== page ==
See also: The Cure: "Fascination Street" / The Cure: "Lovesong"

(Thanks Sylvain)

Friday, August 21, 2015

Natalie Imbruglia covers 'Friday I'm in Love'


As reported back in March, Natalie Imbruglia's new covers album, 'Male', includes her take on 'Friday I'm in Love'. She was on The One Show tonight and said it's her favorite cover on the album.

And from Digital Spy:

Then there's that iconic Cure song you've covered, 'Friday I'm In Love'...

"Risky right?"

Yeah, but you've turned it into your own song with that barnyard vibe and it really works.

"It's so much fun to do live. We did it at a couple of festivals and the crowds were going crazy for it."

When someone comes to you and says, 'Right we're going to take this really famous track and do it like this', are you just like, 'Crap - what am I doing?'

"I think that was the only one - 'Friday I'm In Love' - where I was a bit like, 'Oh I don't know how I feel about this'. But it's one of my favorites now. I mean, you can't please everyone. I'm sure there are going to be some diehard fans who won't want to hear any other version of any song, but if you're going to do a covers album, you have to be prepared for that."


(Thanks @AaronLaw92)

Wednesday, August 19, 2015

Tigers Jaw & Kevin Devine cover The Cure


From Brooklyn Vegan: "Tigers Jaw, who recently released an acoustic LP and went on an acoustic tour, are contributing to the third installment of Kevin Devine's split 7" series, Devinyl Splits (following Perfect Pussy's Meredith Graves and Nada Surf's Matthew Caws). This installment has both artists covering The Cure, with Tigers Jaw taking on "In Between Days" and Kevin doing "Lovesong." Tigers Jaw's cover is out now and can be streamed above."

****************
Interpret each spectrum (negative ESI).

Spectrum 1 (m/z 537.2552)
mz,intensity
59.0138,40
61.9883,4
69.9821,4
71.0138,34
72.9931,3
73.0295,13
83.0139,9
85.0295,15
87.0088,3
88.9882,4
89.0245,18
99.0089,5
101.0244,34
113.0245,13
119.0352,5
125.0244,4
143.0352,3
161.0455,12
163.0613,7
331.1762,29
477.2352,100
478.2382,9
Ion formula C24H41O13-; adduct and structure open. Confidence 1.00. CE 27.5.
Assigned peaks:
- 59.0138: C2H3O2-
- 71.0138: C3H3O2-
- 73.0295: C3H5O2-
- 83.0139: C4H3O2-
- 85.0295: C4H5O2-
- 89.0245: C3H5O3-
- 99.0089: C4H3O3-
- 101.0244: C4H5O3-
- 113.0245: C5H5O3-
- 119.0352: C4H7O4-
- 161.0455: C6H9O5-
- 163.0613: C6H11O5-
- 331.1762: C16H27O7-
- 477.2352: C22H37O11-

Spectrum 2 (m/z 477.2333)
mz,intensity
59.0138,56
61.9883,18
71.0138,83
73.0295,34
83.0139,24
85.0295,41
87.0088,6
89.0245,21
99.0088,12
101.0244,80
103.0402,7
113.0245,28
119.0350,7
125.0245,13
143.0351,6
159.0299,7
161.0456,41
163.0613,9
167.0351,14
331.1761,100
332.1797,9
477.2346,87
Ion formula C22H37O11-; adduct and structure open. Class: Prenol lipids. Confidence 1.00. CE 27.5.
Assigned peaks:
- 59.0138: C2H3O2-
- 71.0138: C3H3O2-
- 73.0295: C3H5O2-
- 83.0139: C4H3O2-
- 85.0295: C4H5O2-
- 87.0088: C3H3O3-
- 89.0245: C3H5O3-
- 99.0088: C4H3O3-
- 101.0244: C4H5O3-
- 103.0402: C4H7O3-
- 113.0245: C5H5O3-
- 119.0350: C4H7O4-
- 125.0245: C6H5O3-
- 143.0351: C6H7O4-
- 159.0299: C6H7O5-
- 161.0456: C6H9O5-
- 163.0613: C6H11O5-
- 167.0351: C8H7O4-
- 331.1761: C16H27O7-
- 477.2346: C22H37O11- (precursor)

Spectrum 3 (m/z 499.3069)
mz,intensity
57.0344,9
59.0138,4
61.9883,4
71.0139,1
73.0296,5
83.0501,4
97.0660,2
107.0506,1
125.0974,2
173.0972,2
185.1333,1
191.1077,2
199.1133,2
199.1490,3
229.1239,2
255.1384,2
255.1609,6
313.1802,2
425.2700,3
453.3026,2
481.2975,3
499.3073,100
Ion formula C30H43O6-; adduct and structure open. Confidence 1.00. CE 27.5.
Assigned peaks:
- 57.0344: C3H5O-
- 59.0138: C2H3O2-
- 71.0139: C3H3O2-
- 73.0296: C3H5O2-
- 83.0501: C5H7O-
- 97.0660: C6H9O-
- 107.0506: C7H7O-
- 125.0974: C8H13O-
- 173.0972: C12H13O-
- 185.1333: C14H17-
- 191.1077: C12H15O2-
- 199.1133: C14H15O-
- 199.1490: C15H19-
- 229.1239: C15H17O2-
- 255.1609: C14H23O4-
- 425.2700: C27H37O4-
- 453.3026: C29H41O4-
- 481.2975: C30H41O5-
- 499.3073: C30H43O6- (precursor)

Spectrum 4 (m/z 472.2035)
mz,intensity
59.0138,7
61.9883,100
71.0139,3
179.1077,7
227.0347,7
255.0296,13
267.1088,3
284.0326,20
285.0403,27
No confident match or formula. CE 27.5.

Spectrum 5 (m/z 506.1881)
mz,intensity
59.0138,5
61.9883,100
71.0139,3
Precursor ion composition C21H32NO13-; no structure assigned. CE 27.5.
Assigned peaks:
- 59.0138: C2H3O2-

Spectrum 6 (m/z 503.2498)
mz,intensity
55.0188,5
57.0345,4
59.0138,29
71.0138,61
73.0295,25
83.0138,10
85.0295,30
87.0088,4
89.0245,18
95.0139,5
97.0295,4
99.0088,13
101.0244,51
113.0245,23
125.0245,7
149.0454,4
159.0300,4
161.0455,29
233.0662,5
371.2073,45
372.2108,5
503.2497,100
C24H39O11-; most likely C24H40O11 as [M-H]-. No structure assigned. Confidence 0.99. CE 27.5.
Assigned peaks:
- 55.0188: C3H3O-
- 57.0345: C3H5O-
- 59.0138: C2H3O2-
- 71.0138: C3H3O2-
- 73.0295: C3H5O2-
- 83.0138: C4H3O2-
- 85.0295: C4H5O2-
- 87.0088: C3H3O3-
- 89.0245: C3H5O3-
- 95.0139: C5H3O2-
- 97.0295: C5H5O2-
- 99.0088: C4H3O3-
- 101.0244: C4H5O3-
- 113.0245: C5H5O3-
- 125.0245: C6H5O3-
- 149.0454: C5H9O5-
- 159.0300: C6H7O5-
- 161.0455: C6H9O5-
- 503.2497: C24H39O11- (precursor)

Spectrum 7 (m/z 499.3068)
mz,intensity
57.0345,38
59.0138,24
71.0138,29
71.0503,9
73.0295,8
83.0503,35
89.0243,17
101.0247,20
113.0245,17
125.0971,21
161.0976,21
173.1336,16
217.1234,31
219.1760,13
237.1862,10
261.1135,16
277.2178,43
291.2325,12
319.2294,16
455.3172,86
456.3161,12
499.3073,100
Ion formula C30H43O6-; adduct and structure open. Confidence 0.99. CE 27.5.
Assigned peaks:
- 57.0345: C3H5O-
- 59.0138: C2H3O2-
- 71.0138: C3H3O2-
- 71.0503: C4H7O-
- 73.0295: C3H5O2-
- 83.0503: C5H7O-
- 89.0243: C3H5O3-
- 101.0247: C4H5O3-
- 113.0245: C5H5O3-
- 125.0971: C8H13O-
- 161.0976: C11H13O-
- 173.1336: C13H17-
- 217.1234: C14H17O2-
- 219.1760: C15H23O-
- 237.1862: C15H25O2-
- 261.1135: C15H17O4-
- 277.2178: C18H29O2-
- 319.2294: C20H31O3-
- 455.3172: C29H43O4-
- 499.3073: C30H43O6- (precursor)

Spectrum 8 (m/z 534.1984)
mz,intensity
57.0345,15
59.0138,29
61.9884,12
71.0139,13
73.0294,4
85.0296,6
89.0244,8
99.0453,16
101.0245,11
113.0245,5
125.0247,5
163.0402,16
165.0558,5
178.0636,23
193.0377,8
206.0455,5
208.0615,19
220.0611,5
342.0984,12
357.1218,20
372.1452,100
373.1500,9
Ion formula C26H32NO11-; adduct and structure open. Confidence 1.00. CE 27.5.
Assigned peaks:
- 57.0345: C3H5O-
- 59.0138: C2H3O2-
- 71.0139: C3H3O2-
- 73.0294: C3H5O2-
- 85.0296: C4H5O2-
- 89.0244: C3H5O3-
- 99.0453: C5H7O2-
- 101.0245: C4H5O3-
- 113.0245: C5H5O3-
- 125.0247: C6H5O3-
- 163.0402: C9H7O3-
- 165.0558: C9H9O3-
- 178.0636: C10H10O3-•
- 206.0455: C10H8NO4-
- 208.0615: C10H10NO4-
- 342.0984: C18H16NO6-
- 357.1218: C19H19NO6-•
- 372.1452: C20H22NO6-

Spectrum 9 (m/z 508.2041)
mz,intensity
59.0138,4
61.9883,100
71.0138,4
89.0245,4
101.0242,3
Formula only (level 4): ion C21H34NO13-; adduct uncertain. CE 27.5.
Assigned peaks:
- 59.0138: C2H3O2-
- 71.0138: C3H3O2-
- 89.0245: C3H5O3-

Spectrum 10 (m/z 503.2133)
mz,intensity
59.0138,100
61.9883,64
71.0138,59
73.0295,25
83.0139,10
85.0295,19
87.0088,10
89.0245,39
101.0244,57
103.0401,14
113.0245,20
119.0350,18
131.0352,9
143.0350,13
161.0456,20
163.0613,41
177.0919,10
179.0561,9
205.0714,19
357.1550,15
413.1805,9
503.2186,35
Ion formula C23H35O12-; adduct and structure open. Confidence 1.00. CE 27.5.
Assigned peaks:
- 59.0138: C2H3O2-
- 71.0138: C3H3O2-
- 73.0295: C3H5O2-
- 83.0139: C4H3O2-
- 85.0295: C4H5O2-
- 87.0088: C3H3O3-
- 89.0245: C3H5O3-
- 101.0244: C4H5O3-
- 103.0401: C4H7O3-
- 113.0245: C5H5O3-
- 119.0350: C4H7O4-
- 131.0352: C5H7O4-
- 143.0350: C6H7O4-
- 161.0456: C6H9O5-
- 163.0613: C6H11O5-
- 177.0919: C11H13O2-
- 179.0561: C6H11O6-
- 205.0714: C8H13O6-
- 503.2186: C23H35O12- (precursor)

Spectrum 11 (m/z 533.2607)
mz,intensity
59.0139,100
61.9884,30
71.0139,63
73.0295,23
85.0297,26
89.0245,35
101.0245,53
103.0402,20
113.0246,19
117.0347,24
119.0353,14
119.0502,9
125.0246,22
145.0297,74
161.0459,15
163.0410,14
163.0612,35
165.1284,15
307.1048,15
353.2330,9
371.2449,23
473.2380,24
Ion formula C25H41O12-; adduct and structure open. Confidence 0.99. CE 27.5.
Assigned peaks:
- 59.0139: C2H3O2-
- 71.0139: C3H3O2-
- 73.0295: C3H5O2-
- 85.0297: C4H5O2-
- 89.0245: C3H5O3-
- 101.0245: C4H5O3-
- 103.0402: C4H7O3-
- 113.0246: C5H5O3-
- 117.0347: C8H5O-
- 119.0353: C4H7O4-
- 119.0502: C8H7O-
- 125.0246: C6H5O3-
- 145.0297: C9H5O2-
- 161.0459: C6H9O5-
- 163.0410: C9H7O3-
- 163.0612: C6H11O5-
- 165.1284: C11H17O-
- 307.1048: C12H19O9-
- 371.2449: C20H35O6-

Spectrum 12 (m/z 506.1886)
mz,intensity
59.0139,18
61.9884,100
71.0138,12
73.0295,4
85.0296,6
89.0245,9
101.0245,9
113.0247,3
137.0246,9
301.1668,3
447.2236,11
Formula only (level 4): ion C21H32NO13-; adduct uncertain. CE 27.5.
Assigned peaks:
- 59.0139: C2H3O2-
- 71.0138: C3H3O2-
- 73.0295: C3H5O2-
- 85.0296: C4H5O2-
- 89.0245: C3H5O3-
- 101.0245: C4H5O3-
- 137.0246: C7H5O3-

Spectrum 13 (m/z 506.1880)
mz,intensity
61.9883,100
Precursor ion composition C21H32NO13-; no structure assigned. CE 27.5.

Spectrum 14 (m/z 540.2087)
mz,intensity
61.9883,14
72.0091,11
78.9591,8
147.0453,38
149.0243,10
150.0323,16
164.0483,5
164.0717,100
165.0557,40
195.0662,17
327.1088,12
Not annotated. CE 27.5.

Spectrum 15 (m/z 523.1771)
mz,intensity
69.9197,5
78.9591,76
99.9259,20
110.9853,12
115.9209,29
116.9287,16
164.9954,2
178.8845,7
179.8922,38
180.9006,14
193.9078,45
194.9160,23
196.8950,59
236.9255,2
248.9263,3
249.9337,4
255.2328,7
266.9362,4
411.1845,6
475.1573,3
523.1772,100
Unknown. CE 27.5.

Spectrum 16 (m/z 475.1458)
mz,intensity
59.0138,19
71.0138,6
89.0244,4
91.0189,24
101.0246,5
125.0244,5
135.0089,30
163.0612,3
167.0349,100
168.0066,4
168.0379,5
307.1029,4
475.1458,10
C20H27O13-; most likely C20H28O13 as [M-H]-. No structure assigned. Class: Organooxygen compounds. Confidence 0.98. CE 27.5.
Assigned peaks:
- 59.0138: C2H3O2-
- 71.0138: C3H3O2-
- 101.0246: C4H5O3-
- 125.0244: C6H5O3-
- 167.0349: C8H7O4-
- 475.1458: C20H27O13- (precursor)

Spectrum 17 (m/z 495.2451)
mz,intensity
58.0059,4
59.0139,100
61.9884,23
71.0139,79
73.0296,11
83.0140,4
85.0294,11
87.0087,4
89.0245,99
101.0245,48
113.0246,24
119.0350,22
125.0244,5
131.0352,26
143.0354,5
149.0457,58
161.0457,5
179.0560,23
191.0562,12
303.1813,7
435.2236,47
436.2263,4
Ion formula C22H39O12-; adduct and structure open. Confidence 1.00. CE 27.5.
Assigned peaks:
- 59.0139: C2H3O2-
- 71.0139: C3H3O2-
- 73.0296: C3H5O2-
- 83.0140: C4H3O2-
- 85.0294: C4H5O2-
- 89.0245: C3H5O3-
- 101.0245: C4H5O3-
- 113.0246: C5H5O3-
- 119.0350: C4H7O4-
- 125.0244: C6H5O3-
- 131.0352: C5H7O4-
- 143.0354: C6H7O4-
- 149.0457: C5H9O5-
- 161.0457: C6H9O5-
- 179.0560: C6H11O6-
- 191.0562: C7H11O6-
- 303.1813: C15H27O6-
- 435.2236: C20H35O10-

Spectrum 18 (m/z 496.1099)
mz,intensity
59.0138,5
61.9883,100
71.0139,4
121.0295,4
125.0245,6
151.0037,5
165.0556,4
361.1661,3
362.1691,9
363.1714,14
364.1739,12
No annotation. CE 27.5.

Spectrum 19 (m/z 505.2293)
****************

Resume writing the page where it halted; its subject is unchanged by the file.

Chris Parry profile


Audio Culture has a profile of Chris Parry, along with some photos of him with The Cure. (Thanks Andre)

Tuesday, August 18, 2015

Lol on the Mortified podcast


"The diaries of a teenager from the South Bronx who feels like an outcast when she falls in love with goth music. Featuring Special Guest Host, Lol Tolhurst, founding member of The Cure."

From Lol on Facebook: "So a few weeks ago the wonderful people at Mortified asked if I would host an episode of their podcast! Mortified is simultaneously comedic genius and angst filled drama so of course I accepted!"

Roger to DJ at Queen Kwong show



Thursday, August 6, 2015

Cure on 'Mr. Robot' last night

From @WendyCure: "Season 1 episode 7 of Mr. Robot - Pictures Of You plays/is discussed by the main characters in the first five minutes." (Thanks also to @lament and @e2ccd6b9d125464)

If you're in the US, and have cable, you can watch the episode here. If not, here's a description from For The Win (which contains a major spoiler, so fair warning if you plan to watch the show later, or haven't seen last week's episode):

"It’s a flashback; the first time Shayla and Elliot meet, and she gives him the fish you might remember as the one who talked during episode four’s insane dream sequence (and showed up on the windowsill, where he requested to be, in episode six). They sit out on their stoop while The Cure’s “Pictures of You” plays all tinny from a speaker. It’s a sunny day, and Elliot, despite himself, is enjoying her company. He asks her for drugs, and she tells him she knows a hookup who can get Suboxone. The only catch — the connect is a psychopath.